In theory, my pool needs to be drained and refilled. Over time, hard-water particulates and chemicals build up in pool water, especially in Arizona low desert, where hard, salty water is now piped in from the Central Arizona Project.
I’ve resisted this for a year, since I’m always skeptical when someone comes up with an extra way to take my money away from me. However, it’s pretty clear they’re right: a band of white hard-water scale keeps building up on the tiles. Though it will wash off with in a hard spray from the hose, that job is a hassle under the best of circumstances and mighty unpleasant in the winter, when the air is cold.
Cost of the job is generally estimated at $200. An alternative to draining and refilling is to have a company come around with a gigantic filter in a truck and spend the day filtering the entire 18,000 gallons. That also costs $200. One way or the other, I figure I’d better get this done before my monthly income drops to half of its current munificent flow.
So. This morning I call Leslie’s. Their CSR quotes a price of $95.
Izzat so? say I.
Well…yes, but: the $95 is just to have a guy come over here with a pump, drop it in, and turn it on. I could do that myself, and I’ll bet the rental would be a darn sight less than ninety-five bucks. No chemicals, no start-up, no nothin’ else is included. I ask how much the chemicals would be. He doesn’t know: you have to go to your local Leslie’s store to find that one out.
I call Swimming Pool Service and Repair, the outfit that rebuilt my pool after it was vandalized. Alyssa, their longtime despatcher, says it’s $185 to drain, refill, and restart the pool. That includes the chlorine, stabilizer, and acid, and yes, they do the entire job for you.
Back on the phone, this time to the local Leslie’s outlet. How much for the chemicals to restart 18,000 gallons of pool water?
Well. It’s $36 a gallon for the “conditioner” (which I take to mean stabilizer but am not sure), and you need two gallons. Then you need the shock treatment, for which he did not quote an amount but which I know to cost a little over $8, plus the usual 8.3% sales tax. So now we’re up to $86.64, and we haven’t paid for acid, which I happen to have on hand and which he doesn’t think will be needed anyway but which we know will be needed because CAP water tends to the basic. So for a mostly DIY project, I’d pay at least $182, compared to $185 to have someone who knows what he’s doing come and do the whole job for you.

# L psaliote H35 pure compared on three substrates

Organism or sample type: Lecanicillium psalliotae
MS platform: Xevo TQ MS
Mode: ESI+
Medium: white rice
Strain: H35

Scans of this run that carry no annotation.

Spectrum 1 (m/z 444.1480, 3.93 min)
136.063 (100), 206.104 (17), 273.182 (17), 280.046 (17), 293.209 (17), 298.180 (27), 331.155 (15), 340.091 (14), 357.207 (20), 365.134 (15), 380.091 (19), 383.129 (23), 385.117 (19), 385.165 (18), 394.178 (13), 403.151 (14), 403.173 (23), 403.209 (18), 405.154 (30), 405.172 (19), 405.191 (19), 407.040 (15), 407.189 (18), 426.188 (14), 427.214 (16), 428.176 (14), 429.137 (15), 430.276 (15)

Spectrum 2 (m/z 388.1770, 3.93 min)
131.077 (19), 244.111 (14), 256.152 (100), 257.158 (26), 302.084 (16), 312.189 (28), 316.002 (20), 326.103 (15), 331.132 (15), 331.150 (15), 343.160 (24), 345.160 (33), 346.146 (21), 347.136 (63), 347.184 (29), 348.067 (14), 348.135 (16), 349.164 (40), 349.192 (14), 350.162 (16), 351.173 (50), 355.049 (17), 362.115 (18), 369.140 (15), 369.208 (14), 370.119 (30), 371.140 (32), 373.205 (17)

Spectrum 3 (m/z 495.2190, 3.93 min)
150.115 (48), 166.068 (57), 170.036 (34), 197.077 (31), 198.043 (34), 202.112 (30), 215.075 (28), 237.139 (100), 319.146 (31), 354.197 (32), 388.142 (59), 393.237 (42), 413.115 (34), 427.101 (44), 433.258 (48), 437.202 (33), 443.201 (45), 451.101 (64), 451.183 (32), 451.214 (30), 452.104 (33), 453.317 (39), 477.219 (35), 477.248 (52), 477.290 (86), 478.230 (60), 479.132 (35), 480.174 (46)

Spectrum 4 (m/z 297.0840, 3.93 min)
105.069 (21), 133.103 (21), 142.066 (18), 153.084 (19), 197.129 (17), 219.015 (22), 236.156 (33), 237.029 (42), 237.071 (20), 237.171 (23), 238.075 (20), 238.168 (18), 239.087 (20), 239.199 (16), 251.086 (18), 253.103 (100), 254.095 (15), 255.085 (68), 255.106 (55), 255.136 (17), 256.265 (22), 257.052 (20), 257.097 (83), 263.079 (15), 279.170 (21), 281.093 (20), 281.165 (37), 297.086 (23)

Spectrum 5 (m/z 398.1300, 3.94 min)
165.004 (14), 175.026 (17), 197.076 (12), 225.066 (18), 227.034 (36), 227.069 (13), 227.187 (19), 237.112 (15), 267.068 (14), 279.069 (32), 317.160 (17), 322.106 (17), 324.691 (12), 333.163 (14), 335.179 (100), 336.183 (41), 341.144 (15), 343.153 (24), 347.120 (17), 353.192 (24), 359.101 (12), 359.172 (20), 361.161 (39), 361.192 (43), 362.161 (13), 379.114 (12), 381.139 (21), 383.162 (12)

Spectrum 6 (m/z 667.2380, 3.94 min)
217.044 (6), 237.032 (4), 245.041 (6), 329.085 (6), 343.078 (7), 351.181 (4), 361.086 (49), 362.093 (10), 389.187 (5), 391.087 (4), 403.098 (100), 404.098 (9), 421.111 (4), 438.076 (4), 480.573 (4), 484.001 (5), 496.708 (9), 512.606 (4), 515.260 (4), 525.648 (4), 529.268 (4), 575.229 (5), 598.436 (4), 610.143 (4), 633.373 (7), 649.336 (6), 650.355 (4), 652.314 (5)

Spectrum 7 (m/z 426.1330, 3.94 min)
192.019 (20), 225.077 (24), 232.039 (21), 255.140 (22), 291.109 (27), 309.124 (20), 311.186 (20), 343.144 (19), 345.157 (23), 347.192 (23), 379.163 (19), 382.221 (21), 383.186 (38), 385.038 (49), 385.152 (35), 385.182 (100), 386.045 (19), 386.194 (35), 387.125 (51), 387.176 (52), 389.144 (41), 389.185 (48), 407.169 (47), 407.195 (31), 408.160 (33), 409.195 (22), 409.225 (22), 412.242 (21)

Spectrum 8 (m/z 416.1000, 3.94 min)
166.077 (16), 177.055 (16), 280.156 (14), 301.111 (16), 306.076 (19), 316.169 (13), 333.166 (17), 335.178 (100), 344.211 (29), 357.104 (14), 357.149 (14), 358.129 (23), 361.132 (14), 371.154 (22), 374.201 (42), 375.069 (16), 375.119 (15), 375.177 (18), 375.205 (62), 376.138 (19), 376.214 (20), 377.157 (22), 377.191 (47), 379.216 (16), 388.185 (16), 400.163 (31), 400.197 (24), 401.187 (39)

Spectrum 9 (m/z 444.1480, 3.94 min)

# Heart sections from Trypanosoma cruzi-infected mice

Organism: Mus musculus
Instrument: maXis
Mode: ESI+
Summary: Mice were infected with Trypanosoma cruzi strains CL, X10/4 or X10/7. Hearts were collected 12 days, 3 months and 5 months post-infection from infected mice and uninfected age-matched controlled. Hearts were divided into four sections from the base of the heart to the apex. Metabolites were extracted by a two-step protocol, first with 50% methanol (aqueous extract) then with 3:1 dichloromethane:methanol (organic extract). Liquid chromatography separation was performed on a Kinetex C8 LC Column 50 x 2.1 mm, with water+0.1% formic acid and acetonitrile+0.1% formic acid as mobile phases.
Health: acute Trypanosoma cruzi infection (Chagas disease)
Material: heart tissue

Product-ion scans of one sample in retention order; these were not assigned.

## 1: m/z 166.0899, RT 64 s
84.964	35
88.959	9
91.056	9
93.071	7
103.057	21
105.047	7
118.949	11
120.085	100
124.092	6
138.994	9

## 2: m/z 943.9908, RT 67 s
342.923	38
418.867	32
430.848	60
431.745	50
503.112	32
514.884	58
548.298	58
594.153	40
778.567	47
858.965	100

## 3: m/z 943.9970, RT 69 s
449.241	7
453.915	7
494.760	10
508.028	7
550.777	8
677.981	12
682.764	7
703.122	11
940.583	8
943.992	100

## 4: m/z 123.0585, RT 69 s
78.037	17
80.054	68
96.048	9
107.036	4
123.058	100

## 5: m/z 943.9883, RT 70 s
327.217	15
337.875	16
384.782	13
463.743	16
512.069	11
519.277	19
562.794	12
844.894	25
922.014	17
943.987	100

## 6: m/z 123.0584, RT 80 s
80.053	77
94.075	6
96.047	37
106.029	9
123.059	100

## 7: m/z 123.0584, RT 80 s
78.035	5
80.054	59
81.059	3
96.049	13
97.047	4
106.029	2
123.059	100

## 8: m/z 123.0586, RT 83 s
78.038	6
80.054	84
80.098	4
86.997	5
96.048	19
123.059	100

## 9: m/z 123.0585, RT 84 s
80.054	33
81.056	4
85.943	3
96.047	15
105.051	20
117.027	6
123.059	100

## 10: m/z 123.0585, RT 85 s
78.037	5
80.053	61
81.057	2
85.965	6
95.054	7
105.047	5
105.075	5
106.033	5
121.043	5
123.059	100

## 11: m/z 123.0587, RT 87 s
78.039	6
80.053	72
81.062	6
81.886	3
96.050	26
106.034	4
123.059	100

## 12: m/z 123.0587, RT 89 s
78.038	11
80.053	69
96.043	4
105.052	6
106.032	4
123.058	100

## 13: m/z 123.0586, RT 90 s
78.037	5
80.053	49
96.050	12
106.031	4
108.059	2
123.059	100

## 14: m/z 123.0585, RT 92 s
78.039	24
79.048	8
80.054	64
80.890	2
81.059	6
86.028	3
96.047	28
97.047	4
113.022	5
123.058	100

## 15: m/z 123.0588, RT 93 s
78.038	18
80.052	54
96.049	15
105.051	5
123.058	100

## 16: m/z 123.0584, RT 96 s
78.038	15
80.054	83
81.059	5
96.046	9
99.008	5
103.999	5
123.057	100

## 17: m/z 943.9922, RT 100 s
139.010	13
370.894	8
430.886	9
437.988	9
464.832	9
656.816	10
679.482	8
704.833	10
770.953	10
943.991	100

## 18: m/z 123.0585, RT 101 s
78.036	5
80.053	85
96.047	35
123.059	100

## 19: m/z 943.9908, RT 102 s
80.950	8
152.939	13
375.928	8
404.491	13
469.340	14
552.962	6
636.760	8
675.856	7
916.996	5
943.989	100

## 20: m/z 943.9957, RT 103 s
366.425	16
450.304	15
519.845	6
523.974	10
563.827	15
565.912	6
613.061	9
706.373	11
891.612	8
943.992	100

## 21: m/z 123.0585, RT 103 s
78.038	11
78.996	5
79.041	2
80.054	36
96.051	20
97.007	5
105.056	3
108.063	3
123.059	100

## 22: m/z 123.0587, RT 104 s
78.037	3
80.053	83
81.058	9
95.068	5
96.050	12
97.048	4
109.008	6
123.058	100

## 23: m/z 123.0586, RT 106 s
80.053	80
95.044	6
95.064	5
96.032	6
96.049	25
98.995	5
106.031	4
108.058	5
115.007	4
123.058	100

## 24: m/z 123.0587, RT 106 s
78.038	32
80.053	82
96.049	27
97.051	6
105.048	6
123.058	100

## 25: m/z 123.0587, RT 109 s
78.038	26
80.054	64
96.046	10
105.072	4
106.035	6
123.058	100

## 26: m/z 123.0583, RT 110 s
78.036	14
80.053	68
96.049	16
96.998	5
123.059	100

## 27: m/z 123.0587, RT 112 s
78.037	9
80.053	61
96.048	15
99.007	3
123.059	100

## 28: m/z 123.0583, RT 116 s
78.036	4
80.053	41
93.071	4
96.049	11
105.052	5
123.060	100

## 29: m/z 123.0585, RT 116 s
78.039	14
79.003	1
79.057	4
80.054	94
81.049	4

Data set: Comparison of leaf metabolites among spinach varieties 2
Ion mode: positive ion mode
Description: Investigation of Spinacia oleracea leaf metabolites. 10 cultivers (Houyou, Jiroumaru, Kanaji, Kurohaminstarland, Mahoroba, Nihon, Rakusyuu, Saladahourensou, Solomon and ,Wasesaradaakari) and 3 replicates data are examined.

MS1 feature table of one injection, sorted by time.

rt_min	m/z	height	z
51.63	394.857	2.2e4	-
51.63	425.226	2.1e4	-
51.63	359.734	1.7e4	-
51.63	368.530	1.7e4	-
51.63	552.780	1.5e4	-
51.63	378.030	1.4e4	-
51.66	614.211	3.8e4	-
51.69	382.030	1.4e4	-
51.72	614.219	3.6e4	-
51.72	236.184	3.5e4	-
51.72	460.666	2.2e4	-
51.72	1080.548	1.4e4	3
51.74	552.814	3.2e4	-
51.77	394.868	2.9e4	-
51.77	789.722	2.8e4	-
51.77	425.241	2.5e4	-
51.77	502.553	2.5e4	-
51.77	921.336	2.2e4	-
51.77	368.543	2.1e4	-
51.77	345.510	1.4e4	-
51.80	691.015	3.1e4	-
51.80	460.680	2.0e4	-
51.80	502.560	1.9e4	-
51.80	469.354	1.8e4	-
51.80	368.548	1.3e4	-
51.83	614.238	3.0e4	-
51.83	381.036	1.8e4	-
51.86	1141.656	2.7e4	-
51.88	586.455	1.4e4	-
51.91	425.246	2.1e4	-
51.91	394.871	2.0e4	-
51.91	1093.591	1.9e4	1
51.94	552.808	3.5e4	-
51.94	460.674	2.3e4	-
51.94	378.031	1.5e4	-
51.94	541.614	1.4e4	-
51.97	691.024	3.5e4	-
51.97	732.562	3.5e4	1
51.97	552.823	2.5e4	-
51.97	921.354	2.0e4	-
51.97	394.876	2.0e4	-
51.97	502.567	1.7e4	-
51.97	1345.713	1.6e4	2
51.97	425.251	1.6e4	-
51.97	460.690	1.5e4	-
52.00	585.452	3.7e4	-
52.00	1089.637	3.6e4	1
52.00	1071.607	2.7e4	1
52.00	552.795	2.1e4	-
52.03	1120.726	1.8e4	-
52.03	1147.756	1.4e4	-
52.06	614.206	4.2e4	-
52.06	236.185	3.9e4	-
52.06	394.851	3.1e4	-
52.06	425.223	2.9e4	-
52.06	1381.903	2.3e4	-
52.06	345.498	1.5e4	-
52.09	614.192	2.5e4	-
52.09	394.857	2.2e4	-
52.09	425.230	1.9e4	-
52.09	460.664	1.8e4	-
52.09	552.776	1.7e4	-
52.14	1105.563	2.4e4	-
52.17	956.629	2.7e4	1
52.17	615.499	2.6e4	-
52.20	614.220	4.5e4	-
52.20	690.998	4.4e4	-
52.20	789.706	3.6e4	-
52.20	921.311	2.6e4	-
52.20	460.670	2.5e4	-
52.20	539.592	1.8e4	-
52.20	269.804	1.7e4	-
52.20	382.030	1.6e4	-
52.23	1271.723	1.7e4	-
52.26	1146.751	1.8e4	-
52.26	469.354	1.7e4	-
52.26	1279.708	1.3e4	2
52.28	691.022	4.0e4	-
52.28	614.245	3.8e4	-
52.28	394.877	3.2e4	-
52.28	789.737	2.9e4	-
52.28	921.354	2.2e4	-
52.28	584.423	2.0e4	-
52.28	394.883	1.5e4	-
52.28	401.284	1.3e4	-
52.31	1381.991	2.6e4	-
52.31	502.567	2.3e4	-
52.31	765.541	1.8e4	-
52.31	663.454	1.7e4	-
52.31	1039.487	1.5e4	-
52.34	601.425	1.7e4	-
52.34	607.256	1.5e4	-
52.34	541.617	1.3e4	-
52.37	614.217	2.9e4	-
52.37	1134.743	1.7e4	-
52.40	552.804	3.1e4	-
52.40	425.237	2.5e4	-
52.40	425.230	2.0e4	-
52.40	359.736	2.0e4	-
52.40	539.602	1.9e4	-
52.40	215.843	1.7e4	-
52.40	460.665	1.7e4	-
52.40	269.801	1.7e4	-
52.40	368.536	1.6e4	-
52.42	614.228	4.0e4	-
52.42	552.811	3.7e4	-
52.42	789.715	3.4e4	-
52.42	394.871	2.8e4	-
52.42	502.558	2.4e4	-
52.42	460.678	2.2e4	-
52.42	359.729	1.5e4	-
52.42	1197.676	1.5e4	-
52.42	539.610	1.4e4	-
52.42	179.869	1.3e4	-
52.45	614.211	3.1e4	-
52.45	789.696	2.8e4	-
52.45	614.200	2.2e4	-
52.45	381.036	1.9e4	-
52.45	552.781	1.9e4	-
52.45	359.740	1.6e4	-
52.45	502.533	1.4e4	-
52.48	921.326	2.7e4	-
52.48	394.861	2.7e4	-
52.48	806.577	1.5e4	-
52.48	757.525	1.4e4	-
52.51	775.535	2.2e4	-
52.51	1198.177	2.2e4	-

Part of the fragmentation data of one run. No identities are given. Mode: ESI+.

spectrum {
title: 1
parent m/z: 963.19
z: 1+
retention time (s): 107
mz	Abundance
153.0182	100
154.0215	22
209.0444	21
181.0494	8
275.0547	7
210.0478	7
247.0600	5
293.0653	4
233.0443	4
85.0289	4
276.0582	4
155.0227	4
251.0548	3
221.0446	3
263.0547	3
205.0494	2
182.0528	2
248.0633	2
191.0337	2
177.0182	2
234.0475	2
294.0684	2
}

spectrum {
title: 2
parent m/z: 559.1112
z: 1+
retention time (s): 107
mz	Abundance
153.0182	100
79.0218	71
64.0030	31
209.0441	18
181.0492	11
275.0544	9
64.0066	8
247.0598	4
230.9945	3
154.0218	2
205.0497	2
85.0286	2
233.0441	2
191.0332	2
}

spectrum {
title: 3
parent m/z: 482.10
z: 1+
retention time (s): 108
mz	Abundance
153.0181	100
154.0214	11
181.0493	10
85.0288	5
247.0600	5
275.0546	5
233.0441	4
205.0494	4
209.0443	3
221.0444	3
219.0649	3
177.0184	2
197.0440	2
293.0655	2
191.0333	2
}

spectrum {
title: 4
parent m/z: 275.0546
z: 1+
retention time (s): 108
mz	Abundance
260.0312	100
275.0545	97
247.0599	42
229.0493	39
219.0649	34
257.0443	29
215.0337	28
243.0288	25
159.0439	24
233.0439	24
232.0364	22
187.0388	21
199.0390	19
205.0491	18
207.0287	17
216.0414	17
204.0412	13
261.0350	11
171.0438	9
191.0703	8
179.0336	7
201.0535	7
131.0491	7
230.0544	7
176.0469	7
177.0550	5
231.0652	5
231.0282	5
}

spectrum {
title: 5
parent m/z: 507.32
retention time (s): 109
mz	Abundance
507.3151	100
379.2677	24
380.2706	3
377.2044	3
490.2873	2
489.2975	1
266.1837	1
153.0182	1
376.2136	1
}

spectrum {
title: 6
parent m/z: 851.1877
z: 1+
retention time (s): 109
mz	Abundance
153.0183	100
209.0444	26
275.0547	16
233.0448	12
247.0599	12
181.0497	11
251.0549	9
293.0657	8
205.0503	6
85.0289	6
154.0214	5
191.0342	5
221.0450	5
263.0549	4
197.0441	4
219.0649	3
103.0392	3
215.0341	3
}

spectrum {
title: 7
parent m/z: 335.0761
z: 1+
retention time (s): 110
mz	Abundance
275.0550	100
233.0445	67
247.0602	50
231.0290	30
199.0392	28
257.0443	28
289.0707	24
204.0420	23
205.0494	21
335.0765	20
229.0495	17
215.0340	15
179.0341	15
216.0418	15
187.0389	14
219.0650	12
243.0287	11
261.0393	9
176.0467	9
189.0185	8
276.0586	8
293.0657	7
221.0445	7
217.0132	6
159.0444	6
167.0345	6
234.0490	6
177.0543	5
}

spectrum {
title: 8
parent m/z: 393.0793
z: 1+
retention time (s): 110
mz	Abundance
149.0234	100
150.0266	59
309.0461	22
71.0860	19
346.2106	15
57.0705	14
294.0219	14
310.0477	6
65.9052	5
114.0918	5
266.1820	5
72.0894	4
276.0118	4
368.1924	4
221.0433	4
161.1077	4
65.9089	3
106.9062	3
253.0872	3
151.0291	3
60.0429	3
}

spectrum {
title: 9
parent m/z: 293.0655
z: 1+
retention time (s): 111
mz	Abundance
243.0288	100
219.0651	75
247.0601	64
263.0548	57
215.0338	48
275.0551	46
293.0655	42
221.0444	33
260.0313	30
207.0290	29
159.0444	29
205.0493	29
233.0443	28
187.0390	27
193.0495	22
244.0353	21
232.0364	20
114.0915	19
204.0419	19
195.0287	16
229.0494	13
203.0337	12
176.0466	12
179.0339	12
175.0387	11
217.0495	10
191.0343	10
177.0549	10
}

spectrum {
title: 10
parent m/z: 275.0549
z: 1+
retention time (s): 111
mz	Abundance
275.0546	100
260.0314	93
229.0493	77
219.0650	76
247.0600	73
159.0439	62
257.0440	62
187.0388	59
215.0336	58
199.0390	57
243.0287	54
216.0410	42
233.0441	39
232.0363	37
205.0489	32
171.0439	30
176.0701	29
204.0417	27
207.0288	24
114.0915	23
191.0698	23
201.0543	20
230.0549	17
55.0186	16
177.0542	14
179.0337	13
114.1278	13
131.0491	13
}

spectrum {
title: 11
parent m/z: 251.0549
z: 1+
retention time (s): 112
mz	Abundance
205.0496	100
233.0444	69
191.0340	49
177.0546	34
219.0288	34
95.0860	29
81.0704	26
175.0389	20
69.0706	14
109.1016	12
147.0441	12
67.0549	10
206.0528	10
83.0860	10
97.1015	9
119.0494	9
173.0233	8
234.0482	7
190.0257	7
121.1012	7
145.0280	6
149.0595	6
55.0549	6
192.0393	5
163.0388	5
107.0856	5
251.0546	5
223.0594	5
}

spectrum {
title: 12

Factor into the equation that if you dork with the chemicals yourself and mess it up, it’s your problem; if a pool company applies the chemicals and something goes awry, they’ll come and fix it.
Interesting play on consumer psychology. Leslie’s strategy of having you buy and pour in the chemicals leads you to assume that you’ll save money by doing part of the job—probably the most difficult part, we might add, given that these caustic compounds need to be applied carefully and in the right order. Consider the advantages to Leslie’s:
• Leslie’s collects $95 for about a half-hour of an employee’s time and the wear & tear on one submersible pump.
• Leslie’s sells you the chemicals at the retail price instead of including them, at wholesale, as part of the job.
• Because the consumer does most of the work, Leslie’s doesn’t have to pay an employee to do the entire job and do it right.
• Leslie’s escapes any liability for incorrect application of chemicals—the company doesn’t have to stand behind the quality of work done when it does no work.
• The consumer, after paying the full retail price for the chemicals, assumes all responsibility and liability for their use.
By the time taxes are paid on the Swimming Pool Service and Repair bid, their fee comes to about $195. In the best-case scenario (which experience suggests is never the likeliest scenario), Leslie’s underbids Swimming Pool Service and Repair by about $13, but I end up doing all the work, and I get no warranty or service support whatsoever.
Makes that extra thirteen bucks sound like a bargain, doesn’t it?